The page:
There are many ways to measure a brand. Some measurements approaches are at thefirm level, some at the product level, and still others are at the consumer level.
: Firm level approaches measure the brand as a financial asset. In short, acalculation is made regarding how much the brand is worth as anintangible asset. For example, if you were to take the value of the firm, as derived by its market capitalization -and then subtract tangible assets and "measurable" intangible assets- the residual would bethe brand equity.
One high profile firm level approach is by the consulting firm Interbrand.To do its calculation, Interbrand estimates brand value on the basis of projected profitsdiscounted to a present value. The discount rate is a subjective rate determined by Interbrandand Wall Street equity specialists and reflects the risk profile, market leadership, stability andglobal reach of the brand
The classic product level brand measurement example is to compare the priceof a no-name or private label product to an "equivalent" branded product. The difference in price, assuming all things equal, is due to the brand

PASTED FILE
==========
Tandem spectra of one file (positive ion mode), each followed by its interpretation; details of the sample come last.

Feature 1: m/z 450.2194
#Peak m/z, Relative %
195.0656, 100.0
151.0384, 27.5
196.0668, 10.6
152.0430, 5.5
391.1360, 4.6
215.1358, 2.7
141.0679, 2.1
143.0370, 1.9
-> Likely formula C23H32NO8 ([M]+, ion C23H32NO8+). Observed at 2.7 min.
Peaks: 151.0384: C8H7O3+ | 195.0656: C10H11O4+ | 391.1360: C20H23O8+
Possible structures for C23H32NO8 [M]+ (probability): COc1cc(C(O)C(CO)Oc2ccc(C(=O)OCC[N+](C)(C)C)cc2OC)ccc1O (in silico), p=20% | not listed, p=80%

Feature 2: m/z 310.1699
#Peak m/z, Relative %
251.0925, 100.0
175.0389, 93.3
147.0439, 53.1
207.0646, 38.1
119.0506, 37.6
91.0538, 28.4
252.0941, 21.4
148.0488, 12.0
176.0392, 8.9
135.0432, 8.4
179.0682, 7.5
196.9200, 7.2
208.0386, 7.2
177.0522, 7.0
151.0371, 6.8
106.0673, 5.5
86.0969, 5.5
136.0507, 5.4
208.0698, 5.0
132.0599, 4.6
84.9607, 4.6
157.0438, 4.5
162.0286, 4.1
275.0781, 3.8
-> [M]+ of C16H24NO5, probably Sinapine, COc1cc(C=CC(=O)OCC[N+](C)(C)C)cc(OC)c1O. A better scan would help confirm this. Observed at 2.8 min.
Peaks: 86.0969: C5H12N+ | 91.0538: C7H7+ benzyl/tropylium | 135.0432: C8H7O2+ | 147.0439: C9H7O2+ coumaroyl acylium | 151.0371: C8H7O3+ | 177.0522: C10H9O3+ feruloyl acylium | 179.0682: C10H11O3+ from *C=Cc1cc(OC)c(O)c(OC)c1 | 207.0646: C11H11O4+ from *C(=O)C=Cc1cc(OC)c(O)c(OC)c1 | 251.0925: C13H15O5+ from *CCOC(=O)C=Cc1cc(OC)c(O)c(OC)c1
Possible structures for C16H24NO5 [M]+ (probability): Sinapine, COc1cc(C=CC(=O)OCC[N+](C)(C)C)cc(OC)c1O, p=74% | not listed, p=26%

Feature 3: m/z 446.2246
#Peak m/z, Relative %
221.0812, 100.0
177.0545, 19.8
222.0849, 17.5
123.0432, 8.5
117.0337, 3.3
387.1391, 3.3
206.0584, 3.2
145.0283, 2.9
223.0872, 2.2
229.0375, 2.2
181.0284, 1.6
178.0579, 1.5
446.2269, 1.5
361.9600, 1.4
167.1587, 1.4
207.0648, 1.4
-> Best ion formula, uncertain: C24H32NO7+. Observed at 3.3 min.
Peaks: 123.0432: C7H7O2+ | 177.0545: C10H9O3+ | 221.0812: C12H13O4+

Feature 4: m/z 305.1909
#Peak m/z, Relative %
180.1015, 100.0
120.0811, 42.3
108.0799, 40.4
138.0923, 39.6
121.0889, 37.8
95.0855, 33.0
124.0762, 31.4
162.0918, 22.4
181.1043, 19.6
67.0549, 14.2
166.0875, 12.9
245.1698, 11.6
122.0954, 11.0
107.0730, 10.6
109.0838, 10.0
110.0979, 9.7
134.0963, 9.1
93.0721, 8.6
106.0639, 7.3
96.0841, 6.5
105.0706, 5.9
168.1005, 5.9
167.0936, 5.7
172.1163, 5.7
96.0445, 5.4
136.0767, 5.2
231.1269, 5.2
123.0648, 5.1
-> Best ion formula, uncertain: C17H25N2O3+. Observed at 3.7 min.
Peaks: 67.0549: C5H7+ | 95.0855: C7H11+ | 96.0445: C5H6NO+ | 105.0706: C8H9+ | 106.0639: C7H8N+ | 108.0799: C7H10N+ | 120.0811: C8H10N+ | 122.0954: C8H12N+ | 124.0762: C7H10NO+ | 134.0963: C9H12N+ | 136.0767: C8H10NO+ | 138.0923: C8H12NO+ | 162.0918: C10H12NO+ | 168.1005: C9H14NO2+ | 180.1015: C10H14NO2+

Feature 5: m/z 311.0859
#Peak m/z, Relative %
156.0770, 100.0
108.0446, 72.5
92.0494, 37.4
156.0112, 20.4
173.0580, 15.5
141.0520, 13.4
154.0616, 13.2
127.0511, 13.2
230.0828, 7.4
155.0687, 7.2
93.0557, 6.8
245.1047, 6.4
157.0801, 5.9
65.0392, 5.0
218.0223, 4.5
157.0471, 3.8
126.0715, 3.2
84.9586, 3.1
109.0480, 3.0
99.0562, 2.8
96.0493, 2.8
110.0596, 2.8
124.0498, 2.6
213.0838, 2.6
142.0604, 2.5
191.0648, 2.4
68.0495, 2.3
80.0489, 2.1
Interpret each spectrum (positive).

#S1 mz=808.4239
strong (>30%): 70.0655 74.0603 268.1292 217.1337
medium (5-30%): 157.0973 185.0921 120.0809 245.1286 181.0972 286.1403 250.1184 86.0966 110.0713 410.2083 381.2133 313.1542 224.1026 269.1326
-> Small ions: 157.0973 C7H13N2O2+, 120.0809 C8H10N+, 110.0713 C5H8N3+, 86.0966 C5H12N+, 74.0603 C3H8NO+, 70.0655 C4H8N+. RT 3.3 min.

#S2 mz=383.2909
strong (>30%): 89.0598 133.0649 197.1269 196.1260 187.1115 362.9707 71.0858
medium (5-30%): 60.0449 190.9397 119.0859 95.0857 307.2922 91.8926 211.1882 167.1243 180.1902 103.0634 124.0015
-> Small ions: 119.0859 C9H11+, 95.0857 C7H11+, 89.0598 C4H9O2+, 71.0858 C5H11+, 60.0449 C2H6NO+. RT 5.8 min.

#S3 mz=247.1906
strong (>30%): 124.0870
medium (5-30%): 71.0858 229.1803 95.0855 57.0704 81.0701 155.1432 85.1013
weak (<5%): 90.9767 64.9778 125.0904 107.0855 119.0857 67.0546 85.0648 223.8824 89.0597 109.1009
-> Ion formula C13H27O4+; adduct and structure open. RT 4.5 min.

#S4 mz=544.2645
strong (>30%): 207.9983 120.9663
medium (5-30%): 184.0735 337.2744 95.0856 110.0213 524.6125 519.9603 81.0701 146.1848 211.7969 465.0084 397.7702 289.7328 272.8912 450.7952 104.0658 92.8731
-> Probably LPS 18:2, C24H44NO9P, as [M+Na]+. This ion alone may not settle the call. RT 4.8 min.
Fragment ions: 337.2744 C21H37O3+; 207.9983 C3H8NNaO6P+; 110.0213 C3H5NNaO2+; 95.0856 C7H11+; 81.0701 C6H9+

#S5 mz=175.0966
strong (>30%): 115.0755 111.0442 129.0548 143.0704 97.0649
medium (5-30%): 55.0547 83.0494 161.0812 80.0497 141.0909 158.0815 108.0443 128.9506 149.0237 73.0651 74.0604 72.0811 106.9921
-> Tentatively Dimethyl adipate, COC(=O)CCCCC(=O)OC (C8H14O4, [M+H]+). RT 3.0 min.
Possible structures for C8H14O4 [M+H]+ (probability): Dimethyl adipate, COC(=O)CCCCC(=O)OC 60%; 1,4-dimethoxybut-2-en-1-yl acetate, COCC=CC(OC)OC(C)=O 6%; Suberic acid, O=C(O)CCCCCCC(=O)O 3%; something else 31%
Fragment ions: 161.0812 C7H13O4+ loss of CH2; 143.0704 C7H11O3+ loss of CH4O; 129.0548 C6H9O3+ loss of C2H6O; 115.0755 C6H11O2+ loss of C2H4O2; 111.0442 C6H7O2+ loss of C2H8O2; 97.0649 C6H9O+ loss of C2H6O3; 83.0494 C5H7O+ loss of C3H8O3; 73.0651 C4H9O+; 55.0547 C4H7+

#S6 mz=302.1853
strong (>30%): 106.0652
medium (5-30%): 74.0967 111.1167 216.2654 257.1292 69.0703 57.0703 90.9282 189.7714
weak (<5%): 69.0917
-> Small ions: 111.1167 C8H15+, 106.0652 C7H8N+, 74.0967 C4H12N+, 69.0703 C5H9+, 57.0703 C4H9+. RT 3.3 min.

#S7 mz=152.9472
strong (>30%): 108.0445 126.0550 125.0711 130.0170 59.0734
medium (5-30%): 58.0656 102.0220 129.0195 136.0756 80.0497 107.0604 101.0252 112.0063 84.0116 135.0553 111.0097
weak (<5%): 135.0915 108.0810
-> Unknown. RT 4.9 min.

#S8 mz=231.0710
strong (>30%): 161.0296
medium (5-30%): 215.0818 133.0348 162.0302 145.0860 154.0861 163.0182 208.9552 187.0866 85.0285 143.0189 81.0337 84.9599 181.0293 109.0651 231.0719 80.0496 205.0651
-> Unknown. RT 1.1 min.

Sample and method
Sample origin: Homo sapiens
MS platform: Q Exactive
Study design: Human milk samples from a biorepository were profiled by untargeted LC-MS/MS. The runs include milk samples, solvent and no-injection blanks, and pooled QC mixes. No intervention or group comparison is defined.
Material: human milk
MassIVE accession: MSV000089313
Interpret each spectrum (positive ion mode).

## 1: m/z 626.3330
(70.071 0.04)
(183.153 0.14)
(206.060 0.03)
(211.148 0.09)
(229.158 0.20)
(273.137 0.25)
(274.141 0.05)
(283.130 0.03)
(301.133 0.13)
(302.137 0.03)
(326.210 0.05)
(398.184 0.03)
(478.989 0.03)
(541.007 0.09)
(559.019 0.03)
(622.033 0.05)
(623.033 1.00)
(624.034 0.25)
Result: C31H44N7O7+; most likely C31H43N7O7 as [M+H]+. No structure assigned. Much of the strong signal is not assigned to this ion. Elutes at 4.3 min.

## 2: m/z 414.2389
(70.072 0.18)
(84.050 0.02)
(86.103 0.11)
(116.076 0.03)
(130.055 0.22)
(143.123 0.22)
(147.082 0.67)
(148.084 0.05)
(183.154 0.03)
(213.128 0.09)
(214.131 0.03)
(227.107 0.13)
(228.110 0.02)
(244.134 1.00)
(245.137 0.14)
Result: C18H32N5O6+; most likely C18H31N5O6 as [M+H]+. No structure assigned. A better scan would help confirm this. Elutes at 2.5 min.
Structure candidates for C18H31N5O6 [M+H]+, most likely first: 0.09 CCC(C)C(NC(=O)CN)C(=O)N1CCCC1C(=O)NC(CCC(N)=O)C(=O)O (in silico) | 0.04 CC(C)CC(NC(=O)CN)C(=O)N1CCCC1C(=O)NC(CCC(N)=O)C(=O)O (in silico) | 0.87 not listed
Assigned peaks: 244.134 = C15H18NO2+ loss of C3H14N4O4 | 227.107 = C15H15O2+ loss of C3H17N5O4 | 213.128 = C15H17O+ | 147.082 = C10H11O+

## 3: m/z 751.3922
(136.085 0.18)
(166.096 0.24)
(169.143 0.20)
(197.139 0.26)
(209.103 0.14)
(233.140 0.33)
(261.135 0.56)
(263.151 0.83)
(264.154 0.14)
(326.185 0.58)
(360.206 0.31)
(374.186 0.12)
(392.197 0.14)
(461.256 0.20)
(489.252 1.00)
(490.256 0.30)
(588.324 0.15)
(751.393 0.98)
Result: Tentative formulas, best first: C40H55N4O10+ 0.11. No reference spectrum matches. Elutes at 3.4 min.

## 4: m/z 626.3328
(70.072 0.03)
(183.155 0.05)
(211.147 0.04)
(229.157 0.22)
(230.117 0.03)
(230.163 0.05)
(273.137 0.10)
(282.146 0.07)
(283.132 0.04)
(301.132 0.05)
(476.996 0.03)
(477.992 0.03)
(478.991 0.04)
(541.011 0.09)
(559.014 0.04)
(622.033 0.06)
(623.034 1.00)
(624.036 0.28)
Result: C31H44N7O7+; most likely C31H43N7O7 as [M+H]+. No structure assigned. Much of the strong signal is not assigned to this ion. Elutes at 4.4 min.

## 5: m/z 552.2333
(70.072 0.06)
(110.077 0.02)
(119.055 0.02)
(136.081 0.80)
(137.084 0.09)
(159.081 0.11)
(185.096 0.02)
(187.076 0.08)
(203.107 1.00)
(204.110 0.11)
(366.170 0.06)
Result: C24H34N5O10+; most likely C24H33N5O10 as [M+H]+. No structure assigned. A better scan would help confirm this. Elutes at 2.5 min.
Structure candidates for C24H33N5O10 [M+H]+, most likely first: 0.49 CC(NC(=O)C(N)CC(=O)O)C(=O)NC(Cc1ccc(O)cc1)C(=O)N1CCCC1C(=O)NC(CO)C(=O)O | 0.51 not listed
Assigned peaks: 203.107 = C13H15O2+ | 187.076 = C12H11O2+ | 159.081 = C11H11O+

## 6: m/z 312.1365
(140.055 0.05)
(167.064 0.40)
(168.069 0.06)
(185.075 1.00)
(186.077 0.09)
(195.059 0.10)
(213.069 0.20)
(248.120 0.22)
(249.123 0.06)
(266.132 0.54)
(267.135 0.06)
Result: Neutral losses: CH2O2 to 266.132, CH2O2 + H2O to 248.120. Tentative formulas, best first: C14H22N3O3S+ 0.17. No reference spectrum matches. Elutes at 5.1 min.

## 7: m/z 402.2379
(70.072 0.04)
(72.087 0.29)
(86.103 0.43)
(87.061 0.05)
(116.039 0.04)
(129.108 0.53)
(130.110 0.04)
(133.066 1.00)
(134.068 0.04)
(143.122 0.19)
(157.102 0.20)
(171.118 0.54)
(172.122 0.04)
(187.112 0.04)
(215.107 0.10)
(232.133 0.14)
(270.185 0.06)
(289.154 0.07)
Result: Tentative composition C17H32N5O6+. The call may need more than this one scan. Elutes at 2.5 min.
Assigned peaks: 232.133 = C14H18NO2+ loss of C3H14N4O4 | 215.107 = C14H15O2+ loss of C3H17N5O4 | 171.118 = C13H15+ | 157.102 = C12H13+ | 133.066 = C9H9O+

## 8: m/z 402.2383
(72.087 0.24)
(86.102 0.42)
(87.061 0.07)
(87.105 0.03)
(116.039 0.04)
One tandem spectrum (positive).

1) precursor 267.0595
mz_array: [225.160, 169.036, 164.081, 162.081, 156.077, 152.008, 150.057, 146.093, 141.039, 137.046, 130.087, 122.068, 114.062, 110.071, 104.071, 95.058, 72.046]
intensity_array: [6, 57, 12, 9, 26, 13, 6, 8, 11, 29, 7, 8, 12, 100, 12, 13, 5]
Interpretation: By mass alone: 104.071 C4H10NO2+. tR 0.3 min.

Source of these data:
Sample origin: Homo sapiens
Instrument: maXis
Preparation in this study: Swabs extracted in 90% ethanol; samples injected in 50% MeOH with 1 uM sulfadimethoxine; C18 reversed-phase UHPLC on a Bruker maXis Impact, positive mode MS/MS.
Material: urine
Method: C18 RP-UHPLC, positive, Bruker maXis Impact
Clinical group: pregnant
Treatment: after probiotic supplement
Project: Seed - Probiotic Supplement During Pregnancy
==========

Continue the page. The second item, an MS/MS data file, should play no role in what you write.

. More recently a revenue premiumapproach has been advocated
This approach seeks to map the mind of the consumer to find out whatassociations with the brand that the consumer has. This approach seeks to measure theawareness (recall and recognition) and brand image (the overall associations that the brandhas). Free association tests and projective techniques are commonly used to uncover thetangible and intangible attributes, attitudes, and intentions about a brand
.Brands with highlevels of awareness and strong, favorable and unique associations are high equity brands
.All of these calculations are, at best, approximations. A more complete understanding of the brand can occur if multiple measures are used.
Positive Equity Only?
An interesting question is raised- can brands have negative brand equity? From one perspective, brand equity cannot be negative. Positive brand equity is created by effectivemarketing including via advertising, PR and promotion. A second perspective is that negativeequity can exist. Looking at a political "brand" example, the "Democrat" brand may benegative to a Republican, and vice versa.The greater a company's brand equity, the greater the probability that the company will use afamily brandingstrategy rather than anindividual branding strategy. This is because family
2GAURAV SHARMA ( M.B.A), SH.I.A.TS